RARA-AVIS: Hardboiled and Existentialism

From: Tim Wohlforth ( tim@timwohlforth.com)
Date: 16 May 2005

Brian raises some interesting points in his reply to me on existentialism and hardboiled - specifically Hammett. He claims that Sam Spade, or for that matter, the Continental Op does what he does because
"it's the right thing to do". Right equals moral. So he acts in a moral way and therefore is not an existentialist. Wrong on two counts.

Existentialism is not amoral, immoral and certainly not sociopathic. The existentialist simply believes morality is rooted in the specific choices of the individual rather than in any universals or eternality. The external world is viewed as essentially meaningless. However, the existentialist puts huge weight on free choice, the ability of the individual to create his or her own morality and world. A case could be made that the noir outlook, which Michael Robison sees as "pessimistic determinism" is definitely not existentialist. The existentialist accepts no form of determinism pessimistic or not.

Let's look again at Spade in the Maltese Falcon. He is screwing his partner's wife. His partner is a sleaseball. Spade does not claim to be above the shady deal. He acts NOT to do the "right thing" but because of what he is, created by the choices he has made so far in life -- a private investigator. Someone kills your partner, you do something. As simple as that.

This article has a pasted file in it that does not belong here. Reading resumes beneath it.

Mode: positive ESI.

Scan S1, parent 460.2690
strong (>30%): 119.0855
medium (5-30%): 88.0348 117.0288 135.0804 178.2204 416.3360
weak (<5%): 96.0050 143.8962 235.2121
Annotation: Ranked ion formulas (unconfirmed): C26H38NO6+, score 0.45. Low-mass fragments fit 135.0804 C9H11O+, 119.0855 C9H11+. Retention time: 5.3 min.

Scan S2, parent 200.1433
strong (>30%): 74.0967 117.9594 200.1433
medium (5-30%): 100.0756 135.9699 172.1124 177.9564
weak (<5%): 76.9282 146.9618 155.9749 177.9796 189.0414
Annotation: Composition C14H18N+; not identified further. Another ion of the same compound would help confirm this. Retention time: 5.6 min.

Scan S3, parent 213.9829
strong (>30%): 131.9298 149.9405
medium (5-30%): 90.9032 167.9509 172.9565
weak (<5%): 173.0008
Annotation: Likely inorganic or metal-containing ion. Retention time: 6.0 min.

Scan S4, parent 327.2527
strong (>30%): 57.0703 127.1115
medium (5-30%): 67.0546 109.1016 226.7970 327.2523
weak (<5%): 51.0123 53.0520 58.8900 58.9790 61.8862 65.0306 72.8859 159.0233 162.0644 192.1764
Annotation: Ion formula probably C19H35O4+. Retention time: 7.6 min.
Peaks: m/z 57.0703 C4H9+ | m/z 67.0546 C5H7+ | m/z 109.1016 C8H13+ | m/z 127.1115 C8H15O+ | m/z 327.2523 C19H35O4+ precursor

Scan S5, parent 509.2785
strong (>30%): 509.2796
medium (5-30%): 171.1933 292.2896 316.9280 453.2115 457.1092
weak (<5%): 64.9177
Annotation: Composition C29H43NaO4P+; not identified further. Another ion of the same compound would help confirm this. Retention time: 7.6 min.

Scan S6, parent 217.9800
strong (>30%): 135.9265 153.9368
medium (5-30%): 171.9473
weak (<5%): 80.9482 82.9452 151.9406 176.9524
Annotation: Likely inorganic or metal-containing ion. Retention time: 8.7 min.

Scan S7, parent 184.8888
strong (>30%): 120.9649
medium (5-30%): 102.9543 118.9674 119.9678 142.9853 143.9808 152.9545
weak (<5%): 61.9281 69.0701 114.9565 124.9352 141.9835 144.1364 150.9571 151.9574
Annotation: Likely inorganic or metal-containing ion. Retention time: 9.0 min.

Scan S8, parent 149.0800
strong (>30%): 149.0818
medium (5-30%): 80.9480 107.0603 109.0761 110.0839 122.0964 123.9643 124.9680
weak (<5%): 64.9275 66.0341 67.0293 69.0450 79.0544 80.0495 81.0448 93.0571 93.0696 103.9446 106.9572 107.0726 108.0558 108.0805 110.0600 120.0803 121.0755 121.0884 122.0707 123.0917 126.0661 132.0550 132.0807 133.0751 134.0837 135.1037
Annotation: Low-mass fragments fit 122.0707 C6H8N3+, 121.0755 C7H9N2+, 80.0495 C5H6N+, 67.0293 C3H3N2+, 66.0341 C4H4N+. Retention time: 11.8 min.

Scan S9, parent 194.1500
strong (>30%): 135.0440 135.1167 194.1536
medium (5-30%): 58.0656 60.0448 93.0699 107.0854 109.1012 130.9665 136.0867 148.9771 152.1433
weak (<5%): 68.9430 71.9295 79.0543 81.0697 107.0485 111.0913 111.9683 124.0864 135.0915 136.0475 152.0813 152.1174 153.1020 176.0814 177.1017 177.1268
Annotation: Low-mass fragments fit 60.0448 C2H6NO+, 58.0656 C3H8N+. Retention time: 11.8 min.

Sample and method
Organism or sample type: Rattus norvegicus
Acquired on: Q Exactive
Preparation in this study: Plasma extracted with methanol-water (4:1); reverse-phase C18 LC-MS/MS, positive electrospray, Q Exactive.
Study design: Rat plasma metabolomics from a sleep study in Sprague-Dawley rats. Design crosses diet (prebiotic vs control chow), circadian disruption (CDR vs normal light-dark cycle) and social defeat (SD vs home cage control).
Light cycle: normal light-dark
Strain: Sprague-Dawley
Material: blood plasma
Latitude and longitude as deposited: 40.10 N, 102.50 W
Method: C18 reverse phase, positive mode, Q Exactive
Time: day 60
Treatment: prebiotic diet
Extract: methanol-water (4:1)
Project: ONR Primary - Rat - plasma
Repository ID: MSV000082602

Or the Continental Op in Couffignal. "I'm a detective because I like the work. ...It's the only sport I know anything about, and I can't imagine a pleasanter future than twenty-some years more of it." Or when she offers herself to him, he responds: "I'm a man hunter and you're something that has been running in front of me. There's nothing human about it. You might just as well expect a hound to play tiddlywinks with the fox he's caught."

When it comes to the right thing, how do you explain the last two lines of Couffignal: "You ought to have known I'd do it! ... Didn't I steal a crutch from a cripple?"

I am not saying all hardboiled fiction is existential. However, I do feel the label fits the best of Hammett and Hammett is the best of the best. I doubt if Hammett wrote consciously as an existentialist. That's a European thing to do (No Exit- Sartre, The Stranger - Camus). And Hammett is about as American as a writer can be.

Personally I find the harshness, the clarity of this POV the great appeal of hardboiled writing. Especially in times when perhaps a few too many people out there are convinced they have discovered the universal truth and it is their duty to impose this truth on the rest of us.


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